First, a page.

What a production! I was told that the center usually seats several thousand more, but because of her stage, the audience was restricted to 7600. It was quite obvious - the whole rear third was cut off.

Joe Cocker's hour was real Joe Cocker, down and dirty. He had a fantastic keyboardist -Chris something. My only complaint is that it was so loud that you simply could not hear the words - that's not unusual with him but it was worse than usual. He did my favorite song of his, "You Are So Beautiful" and also "Up Where We Belong" if that is the name of it. I love those. Very loud!

After an intermission we finally got Tina. The staging was unbelievable - Upstairs and Downstairs with the upstairs having 3 large compartments, holding keyboards, drummer (yes, Jack Bruno), sax, bass guitar, and piano. Floor had TT. and both guitars with visiting dancers who were everywhere and musicians featured from upstairs. And musn't forget the winding stairways. Dancers and TT are very good on those!

John Miles has grown his hair longer than I have seen it in any of the VH1 tapes. It had rather a schoolboy look and fell into his face at times. It looked darker blonde and not gray from where I was sitting, which was fairly far back. We had 2 giant TV screens and he appeared on those quite frequently, so I was able to get some good views of him. He has also put on a little weight.

She began with "River Deep" - nothing audible or featured of JM
"We Don't Need Another Hero "- what a production - scenes of Mad Max from Thunderdome on the TVs. Great special effects - JM audible only because his guitar and arms were on TVs - JM wore short sleeves - other guitarist 3/4 length sleeves so one could see from the screen who you were hearing.
"Be Good to Me" had some nice interplay with both guitarists, with JM doing some high kicks.
"Private Dancer" featured TT and the dancers. JM's hair took a real beating from the dancers mussing it up - showed him later trying to undo the damage. He also got quite a bit of hugging from the dancers.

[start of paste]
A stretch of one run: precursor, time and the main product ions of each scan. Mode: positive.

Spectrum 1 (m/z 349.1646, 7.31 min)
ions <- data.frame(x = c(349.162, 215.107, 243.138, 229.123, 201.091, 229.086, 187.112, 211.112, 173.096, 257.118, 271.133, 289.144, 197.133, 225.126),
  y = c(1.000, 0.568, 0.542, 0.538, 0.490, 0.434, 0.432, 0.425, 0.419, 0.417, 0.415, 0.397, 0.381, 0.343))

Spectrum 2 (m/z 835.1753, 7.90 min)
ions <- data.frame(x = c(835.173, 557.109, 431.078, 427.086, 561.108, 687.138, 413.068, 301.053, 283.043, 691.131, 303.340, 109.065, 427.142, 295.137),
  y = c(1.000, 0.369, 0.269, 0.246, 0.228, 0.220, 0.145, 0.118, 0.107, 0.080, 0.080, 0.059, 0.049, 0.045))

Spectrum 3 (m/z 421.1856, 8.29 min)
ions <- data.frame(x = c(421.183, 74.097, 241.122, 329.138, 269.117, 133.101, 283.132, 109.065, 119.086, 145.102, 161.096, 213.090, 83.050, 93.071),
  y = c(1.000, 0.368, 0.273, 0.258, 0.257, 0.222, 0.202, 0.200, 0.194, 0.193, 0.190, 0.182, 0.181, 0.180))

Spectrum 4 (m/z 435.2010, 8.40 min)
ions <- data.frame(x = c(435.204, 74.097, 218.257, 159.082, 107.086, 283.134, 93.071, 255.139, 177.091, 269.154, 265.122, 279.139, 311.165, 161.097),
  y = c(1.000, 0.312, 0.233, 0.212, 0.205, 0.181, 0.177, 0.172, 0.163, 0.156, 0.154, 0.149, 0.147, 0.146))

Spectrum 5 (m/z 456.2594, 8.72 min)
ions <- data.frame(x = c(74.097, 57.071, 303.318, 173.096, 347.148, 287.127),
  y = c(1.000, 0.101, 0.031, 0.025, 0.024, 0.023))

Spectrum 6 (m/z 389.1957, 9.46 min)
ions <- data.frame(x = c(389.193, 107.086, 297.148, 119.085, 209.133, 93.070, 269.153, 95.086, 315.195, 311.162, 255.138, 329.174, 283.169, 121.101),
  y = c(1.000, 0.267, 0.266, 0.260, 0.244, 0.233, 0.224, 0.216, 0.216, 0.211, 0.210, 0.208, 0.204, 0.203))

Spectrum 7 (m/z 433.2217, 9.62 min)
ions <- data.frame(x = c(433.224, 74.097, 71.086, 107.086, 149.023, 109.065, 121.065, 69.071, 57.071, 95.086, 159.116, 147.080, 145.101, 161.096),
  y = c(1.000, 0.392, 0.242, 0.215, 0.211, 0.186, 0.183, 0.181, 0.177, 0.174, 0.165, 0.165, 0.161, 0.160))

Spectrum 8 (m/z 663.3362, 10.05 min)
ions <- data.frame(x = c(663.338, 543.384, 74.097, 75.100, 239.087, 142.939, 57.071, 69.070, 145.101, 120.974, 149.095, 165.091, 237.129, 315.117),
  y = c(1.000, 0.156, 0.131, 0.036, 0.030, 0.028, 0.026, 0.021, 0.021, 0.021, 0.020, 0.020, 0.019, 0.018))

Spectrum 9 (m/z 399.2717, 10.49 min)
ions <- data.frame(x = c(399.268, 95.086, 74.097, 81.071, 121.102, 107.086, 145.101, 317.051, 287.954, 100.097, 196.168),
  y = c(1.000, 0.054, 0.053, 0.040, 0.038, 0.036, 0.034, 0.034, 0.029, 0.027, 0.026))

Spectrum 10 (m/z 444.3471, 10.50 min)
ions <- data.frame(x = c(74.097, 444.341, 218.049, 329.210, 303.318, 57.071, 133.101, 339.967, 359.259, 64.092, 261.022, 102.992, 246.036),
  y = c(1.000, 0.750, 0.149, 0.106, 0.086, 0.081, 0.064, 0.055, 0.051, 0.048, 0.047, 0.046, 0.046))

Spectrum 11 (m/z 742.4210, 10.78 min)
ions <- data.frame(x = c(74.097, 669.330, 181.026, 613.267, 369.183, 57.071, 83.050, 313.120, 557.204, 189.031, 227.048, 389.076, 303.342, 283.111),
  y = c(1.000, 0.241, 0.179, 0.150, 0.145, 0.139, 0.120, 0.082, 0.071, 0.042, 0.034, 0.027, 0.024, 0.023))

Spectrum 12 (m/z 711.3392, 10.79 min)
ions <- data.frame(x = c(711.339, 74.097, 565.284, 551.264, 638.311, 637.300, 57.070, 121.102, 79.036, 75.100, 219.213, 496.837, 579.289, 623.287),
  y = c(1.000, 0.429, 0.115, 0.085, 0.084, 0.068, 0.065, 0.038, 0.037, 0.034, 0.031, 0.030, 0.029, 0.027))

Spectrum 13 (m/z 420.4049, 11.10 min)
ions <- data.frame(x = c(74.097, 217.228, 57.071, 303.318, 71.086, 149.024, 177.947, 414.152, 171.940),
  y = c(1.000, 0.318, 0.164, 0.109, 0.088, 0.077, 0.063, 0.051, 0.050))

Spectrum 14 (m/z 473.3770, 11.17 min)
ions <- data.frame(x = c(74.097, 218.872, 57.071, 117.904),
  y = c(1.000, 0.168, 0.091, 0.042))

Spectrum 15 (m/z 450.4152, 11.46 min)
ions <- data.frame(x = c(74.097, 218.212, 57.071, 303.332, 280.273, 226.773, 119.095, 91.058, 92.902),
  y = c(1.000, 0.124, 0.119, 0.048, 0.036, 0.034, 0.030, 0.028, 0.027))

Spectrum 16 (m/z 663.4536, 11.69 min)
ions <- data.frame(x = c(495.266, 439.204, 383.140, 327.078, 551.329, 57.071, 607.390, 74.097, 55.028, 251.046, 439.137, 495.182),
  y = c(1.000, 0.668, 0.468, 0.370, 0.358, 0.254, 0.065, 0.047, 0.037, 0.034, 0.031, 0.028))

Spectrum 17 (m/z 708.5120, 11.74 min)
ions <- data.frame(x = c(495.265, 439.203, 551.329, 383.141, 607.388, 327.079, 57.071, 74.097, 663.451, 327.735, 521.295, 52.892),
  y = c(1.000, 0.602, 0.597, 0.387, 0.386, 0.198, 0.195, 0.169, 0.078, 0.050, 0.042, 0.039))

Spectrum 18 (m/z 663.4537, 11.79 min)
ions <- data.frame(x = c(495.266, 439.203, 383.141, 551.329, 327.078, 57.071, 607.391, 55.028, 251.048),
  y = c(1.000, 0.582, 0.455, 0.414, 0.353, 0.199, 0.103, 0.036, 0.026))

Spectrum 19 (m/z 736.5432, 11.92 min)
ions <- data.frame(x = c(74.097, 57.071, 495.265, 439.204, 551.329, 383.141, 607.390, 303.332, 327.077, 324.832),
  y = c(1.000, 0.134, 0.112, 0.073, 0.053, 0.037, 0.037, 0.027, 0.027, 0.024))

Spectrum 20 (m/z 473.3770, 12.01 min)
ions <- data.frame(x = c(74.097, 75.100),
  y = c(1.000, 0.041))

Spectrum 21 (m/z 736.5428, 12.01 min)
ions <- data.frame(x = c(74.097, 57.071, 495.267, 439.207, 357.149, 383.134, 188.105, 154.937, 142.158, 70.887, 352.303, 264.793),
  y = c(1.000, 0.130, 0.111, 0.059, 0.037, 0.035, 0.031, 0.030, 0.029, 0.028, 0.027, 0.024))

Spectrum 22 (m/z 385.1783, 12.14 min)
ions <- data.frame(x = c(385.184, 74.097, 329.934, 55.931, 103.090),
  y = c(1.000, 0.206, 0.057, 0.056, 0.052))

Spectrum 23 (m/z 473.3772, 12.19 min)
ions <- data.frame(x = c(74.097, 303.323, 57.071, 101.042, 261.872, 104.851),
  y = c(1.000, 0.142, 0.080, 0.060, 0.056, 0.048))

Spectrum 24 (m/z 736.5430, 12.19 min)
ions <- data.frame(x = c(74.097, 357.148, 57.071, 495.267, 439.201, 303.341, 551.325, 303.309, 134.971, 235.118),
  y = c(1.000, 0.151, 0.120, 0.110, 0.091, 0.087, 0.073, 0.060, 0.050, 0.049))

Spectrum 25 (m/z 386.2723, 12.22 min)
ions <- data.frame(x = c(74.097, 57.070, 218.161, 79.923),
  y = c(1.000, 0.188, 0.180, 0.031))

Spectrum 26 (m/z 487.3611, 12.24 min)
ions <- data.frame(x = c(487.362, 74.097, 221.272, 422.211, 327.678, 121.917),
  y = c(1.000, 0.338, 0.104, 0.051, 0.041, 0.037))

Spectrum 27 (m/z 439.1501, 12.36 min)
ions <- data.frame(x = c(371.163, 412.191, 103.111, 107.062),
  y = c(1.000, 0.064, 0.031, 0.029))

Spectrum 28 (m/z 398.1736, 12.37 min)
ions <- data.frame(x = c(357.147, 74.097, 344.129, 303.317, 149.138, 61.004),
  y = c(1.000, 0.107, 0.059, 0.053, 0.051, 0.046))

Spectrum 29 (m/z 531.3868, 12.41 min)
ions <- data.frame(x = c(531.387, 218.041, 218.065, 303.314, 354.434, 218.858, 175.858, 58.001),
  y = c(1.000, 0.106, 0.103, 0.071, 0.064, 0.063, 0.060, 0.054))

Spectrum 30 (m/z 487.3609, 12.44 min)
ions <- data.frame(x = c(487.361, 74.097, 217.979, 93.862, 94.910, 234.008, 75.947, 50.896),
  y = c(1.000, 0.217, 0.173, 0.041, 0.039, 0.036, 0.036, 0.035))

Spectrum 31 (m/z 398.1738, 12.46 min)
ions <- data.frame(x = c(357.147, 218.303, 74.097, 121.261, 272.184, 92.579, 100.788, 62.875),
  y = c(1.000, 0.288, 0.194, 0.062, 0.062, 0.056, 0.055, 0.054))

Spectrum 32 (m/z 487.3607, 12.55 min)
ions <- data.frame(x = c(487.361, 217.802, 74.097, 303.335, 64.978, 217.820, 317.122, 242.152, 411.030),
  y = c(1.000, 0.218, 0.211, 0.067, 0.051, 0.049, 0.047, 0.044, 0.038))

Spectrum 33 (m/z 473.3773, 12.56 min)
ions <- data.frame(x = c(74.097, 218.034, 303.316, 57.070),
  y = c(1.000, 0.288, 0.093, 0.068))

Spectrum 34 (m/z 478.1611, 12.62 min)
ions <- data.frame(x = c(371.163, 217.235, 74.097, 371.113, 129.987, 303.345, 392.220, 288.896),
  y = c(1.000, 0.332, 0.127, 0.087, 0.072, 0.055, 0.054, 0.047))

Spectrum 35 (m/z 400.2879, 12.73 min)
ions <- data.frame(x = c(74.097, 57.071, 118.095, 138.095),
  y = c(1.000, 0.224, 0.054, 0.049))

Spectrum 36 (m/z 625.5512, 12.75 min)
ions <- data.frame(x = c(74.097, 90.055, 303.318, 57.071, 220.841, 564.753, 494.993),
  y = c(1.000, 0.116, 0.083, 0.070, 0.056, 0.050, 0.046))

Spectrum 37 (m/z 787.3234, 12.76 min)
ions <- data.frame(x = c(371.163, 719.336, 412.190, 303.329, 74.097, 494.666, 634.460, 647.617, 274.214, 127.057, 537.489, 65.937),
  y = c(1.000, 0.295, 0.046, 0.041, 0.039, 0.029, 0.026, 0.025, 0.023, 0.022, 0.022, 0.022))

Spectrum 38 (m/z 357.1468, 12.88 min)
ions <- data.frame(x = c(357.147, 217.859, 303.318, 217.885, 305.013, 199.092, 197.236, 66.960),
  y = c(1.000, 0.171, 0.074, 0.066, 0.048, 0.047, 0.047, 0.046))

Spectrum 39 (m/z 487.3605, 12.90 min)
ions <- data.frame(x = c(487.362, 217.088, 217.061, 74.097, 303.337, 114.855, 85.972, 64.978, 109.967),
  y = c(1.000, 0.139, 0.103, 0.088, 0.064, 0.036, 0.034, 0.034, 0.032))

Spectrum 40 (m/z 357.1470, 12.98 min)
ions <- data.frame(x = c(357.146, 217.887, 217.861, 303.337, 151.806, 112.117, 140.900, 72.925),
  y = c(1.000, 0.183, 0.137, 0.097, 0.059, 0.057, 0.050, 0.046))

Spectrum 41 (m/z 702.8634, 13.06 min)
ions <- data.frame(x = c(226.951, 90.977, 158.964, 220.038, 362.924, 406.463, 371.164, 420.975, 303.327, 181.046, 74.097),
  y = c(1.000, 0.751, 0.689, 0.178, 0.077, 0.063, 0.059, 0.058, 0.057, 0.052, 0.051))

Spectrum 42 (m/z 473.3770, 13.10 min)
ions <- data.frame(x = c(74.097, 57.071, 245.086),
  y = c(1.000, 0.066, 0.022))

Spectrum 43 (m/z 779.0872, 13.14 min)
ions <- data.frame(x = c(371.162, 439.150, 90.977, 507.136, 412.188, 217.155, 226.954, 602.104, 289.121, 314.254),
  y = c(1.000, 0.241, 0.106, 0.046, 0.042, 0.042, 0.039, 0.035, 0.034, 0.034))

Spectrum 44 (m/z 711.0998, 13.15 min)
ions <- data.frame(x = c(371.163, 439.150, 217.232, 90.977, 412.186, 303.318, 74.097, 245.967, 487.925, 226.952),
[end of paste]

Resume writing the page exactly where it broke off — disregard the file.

"So in Love with You" and What's Love Got to do" did not feature JM.
"Missing You" had great guitar and some scenes of JM playing on screen. Same with "Whatever You Need". Had we not seen the screens, we would not have known who was playing.

I was pretty happy with all that, but then came JOHN! He did a guitar intro into "Try a Little Tenderness" - TT said, "I'd like to do this with my friend, John Miles." They sang together and John did not get short shrift in the volume - then he sang alone (in fact she left the stage) and it was simply wonderful. He really put out on that song--timbre of his voice had just enough grit, perfect for me, and a bit of satisfactory screaming also. The background was quieter and his voice was just there. He had the audience in the palm of his hand. (This audience was composed ot total nuts anyway and they cheered him and screamed for him at the end. ) I was wowed. His voice is better now than at any time I've heard him and why can't he do this kind of music on a CD!

Actually none of his vocals stood out during the concert except for that - volume of background was too loud to tell.

"Addicted to Love" was a real guitar number with the black bass guitarist with great long hair was brought down and it was rather a battle of the guitars.
"Simply the Best" -splendiferous production, as it was the finale - band really was in a playful mood and JM did a one foot hot-scoot across the stage - cute. He was clowning with the dancers also. Then she introduced the band individually and JM received a big cheer - she explained that they were all mellow and relaxed because they were almost home - 3 more performances. Encore was (what else) "Proud Mary" and "Nutbush City" during which a flat crane with a basket came unfolding out to mid audience and Tina went clear around to immense cheering.

There, I have taken you to the concert to the best of my JM watching ability. I know the special effects may be nothing new to you - sudden towers of flame shooting up, etc., but this is not my usual fare , so I was completely blown away.

Jean Hickman